End birthright citizenship
"End birthright citizenship."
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"End birthright citizenship."
President Donald Trump has talked a lot about unilaterally fulfilling his campaign promise to end birthright citizenship for children born in the United States to parents living here illegally. But he's yet to take action that matches his words.
"You can definitely do it with an act of Congress. But now they're saying I can do it just with an executive order," Trump said in an October 2018 interview with Axios. Trump said he had discussed the idea with his counsel.
But Trump has not signed an executive order restricting birthright citizenship. We found no record of it within the Office of the Federal Register nor is it listed in the White House record of presidential actions.
If Trump does sign an order to limit or end birthright citizenship for certain groups, it will likely be challenged in courts.
Legal experts have told us that birthright citizenship is bolstered by both the Constitution and by statute, and that the longstanding application of birthright citizenship is a strong argument for keeping it in place. However, they also say that certain wording ("subject to the jurisdiction thereof") regarding birthright citizenship that appears in both the constitutional amendment and the statute give opponents of birthright citizenship wiggle room in the debate.
In the last Congress, Rep. Steve King, R-Iowa, introduced a bill to advance Trump's promise. It didn't get farther than that.
It remains to be seen if the new Congress will pass a bill to end birthright citizenship. A Republican effort on that goal is also likely to see opposition from Democrats, who represent the majority in the House of Representatives.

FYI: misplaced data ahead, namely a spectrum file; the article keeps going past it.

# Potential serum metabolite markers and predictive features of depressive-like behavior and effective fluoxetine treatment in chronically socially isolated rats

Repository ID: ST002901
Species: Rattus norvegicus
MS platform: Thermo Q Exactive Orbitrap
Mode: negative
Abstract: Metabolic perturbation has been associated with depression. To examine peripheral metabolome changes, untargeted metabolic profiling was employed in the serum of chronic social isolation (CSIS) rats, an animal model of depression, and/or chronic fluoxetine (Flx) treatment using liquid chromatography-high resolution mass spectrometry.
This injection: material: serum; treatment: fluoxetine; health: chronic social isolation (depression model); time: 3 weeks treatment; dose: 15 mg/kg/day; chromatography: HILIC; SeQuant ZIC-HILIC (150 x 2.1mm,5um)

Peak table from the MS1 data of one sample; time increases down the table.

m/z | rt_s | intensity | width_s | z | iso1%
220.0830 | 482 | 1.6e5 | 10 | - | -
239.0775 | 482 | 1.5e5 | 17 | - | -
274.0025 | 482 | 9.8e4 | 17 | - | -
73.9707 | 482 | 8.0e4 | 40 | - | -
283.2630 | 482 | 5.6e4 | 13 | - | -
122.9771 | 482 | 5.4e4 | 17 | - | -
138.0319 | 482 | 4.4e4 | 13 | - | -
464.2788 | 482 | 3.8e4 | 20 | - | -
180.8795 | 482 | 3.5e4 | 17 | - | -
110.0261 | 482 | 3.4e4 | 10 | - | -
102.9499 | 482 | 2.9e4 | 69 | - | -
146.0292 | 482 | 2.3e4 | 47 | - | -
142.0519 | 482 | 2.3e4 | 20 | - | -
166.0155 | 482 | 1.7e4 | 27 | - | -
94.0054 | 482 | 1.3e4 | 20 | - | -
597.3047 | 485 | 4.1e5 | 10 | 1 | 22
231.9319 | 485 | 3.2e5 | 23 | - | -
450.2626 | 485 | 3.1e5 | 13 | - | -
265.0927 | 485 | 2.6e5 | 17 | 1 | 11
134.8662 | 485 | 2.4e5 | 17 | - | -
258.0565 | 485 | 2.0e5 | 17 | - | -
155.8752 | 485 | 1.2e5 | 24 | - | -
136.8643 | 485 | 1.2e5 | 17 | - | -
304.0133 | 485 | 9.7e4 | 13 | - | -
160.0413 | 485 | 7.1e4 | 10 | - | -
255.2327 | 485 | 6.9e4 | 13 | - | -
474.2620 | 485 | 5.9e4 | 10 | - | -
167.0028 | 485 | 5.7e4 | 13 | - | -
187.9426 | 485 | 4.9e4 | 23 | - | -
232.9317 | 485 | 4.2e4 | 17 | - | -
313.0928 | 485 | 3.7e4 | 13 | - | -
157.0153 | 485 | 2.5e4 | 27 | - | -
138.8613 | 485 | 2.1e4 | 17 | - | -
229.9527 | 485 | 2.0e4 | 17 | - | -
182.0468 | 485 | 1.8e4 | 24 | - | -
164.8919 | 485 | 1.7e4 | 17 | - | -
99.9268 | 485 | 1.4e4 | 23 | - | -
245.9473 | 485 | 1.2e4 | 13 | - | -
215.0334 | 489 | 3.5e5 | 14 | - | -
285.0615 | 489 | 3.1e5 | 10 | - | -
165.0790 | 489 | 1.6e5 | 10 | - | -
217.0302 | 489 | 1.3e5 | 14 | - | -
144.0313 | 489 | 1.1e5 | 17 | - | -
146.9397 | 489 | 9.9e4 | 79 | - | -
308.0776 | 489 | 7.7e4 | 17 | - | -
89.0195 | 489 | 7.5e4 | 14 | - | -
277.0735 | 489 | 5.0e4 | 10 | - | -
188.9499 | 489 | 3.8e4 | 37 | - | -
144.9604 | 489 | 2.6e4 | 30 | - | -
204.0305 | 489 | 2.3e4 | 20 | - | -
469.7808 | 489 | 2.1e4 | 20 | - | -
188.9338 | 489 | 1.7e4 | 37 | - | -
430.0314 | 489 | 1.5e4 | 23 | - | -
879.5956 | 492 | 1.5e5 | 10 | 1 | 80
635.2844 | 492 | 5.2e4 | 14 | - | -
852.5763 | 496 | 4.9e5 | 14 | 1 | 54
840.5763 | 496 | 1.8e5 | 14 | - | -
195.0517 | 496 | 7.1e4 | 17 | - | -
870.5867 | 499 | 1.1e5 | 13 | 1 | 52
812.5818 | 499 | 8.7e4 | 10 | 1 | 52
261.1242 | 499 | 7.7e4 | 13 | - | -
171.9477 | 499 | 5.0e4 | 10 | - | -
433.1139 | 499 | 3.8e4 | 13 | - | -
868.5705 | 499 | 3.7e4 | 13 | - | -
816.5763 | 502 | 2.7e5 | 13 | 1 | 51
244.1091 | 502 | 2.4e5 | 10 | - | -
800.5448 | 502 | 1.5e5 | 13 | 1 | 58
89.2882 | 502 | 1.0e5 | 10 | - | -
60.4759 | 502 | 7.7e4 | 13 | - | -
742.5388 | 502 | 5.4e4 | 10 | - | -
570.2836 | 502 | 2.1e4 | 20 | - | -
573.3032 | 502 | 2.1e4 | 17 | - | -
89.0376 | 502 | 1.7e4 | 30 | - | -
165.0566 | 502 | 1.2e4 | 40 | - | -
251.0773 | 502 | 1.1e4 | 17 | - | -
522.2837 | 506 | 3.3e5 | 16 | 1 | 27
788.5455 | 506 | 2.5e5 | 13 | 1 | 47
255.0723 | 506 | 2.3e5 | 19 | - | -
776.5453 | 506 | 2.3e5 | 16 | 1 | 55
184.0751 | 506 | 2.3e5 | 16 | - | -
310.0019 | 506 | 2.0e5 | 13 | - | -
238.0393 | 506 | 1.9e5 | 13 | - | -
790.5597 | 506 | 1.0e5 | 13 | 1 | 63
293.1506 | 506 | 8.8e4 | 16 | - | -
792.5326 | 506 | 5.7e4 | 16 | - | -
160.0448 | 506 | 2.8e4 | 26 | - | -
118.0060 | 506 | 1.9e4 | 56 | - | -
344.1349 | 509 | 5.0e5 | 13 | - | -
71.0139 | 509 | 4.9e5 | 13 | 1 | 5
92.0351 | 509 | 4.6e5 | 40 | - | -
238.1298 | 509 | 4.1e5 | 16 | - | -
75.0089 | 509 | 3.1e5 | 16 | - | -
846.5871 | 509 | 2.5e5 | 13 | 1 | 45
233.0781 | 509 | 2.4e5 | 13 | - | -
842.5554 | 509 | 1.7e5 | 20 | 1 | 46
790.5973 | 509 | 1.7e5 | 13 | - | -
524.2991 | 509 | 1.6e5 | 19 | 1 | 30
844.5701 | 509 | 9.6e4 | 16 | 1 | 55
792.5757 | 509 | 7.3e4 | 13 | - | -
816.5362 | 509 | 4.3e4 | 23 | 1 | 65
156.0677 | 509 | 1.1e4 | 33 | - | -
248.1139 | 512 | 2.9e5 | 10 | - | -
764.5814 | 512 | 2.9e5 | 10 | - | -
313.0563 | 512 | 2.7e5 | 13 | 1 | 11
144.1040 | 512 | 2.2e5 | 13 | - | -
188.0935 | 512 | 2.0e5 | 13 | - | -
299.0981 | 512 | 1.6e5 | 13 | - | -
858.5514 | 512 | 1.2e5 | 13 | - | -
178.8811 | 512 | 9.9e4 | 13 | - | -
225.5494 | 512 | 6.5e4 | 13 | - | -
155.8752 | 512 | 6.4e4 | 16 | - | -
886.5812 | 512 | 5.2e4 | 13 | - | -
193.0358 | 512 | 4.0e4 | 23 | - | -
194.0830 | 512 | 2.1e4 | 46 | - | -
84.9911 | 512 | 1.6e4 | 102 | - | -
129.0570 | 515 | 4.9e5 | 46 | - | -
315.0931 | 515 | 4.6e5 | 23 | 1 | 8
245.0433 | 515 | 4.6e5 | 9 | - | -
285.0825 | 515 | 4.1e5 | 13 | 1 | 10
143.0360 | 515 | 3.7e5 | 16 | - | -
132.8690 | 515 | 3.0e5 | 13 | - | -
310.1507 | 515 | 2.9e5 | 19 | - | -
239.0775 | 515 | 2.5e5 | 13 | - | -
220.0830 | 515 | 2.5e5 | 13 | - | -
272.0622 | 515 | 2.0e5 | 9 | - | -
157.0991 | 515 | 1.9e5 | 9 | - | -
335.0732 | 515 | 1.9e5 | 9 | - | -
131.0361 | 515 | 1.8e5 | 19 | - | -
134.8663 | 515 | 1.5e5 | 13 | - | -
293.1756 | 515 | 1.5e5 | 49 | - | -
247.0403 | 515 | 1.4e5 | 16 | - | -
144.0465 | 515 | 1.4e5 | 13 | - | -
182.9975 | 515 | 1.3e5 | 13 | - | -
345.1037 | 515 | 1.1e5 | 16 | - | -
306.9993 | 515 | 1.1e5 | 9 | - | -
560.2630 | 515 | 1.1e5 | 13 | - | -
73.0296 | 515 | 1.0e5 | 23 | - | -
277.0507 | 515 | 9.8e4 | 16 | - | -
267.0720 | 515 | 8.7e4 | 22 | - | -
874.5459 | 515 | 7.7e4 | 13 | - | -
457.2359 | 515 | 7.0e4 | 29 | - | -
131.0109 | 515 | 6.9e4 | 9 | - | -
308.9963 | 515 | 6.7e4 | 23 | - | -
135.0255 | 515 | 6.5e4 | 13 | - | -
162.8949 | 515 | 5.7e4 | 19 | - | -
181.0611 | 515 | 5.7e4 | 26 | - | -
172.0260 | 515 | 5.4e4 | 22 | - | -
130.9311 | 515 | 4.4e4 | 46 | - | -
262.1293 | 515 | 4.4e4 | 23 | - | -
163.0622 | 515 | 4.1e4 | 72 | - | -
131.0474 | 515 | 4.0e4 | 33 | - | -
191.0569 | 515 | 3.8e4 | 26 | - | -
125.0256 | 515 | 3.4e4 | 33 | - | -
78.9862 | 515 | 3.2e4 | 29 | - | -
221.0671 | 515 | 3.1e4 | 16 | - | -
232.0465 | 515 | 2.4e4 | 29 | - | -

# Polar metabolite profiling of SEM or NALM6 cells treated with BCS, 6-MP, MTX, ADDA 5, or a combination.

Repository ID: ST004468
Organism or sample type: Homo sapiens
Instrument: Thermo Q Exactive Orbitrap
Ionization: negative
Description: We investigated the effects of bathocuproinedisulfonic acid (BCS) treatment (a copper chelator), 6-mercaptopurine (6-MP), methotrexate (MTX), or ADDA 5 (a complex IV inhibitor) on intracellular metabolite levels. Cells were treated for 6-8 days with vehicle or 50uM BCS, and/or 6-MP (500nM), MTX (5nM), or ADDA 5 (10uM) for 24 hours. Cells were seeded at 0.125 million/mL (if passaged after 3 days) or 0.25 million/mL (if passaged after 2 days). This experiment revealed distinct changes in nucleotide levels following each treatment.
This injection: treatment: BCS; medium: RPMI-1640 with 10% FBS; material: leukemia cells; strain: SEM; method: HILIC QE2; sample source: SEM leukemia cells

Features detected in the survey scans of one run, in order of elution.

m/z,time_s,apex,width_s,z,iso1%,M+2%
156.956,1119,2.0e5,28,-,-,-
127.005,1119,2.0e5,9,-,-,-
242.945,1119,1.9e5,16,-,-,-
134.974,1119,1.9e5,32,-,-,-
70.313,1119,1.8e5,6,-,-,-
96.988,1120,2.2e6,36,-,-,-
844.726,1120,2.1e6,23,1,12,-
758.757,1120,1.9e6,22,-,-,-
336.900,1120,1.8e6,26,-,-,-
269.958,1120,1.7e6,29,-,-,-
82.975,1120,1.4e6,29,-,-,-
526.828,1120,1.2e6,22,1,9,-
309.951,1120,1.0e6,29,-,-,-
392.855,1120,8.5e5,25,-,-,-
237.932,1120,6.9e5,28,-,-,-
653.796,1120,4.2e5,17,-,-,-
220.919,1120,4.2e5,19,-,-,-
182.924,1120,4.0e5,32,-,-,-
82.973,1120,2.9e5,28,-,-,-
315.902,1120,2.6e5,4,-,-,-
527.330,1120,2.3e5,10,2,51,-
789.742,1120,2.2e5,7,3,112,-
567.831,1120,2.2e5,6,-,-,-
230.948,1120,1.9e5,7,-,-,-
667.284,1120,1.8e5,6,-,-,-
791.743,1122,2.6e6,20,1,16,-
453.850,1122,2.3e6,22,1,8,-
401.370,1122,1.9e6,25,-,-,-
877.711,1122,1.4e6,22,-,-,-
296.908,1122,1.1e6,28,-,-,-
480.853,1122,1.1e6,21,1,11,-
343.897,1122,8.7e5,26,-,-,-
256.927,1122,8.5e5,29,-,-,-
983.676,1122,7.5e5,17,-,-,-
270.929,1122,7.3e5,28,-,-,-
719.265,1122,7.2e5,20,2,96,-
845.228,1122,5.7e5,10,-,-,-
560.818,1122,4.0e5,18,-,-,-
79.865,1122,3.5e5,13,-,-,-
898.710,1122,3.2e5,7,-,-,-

With no movement on Trump's campaign promise, we rate this pledge Stalled.
Donald Trump as a presidential candidate considered the end of birthright citizenship one way to improve immigration and "make America great again."
An immigration reform plan posted on Trump's campaign website says birthright citizenship "remains the biggest magnet for illegal immigration. By a 2:1 margin, voters say it's the wrong policy, including Harry Reid who said 'no sane country' would give automatic citizenship to the children of illegal immigrants."
In an August 2015 interview with CNN's Chris Cuomo, Trump affirmed his position to eliminate birthright citizenship for children born in the United States to parents living here illegally. He said it may take two terms to fulfill this proposal.
But we haven't seen Trump, or his team, raise this issue publicly since taking office Jan. 20, 2017.
Jeff Sessions in his Senate confirmation hearing for attorney general was asked if he believed there should be more requirements to become a U.S. citizen, other than being born in the United States. He said he would leave it up to Congress to decide.
"I would be focusing my attention on enforcing the laws that exist and I guess it would be Congress' duty to wrestle with whether to change it or not," Sessions said Jan. 10, 2017.
Rep. Steve King, R-Iowa, introduced a bill Jan. 3, 2017, to amend the Immigration and Nationality Act so that an individual born in the United States becomes a citizen at birth if at least one parent is a U.S. citizen, lawful permanent resident or immigrant in active service in the U.S. armed forces.
The bill was referred on Jan. 23 to the House Subcommittee on Immigration and Border Security and has 22 Republican co-sponsors.
A recent executive branch hire has fueled speculation that Trump is still interested in this issue. CNN reported in April that Jon Feere joined the administration as an adviser to Thomas D. Homan, the acting director of U.S. Immigration and Customs and Enforcement.
Feere has questioned the practice of granting U.S. citizenship to children born to parents in the country illegally. He used to be a legal policy analyst for Center for Immigration Studies, which favors stricter immigration policies. In August 2015, Feere contributed an article to The Hill headlined "How Trump could change birthright citizenship."
"There are two ways a president could attempt to narrow the scope of the Citizenship Clause: get Congress to write legislation or take executive action," Feere wrote.
While Trump has not been publicly vocal about this issue since becoming president, there is a bill in the House to advance this proposal. We rate this promise In the Works.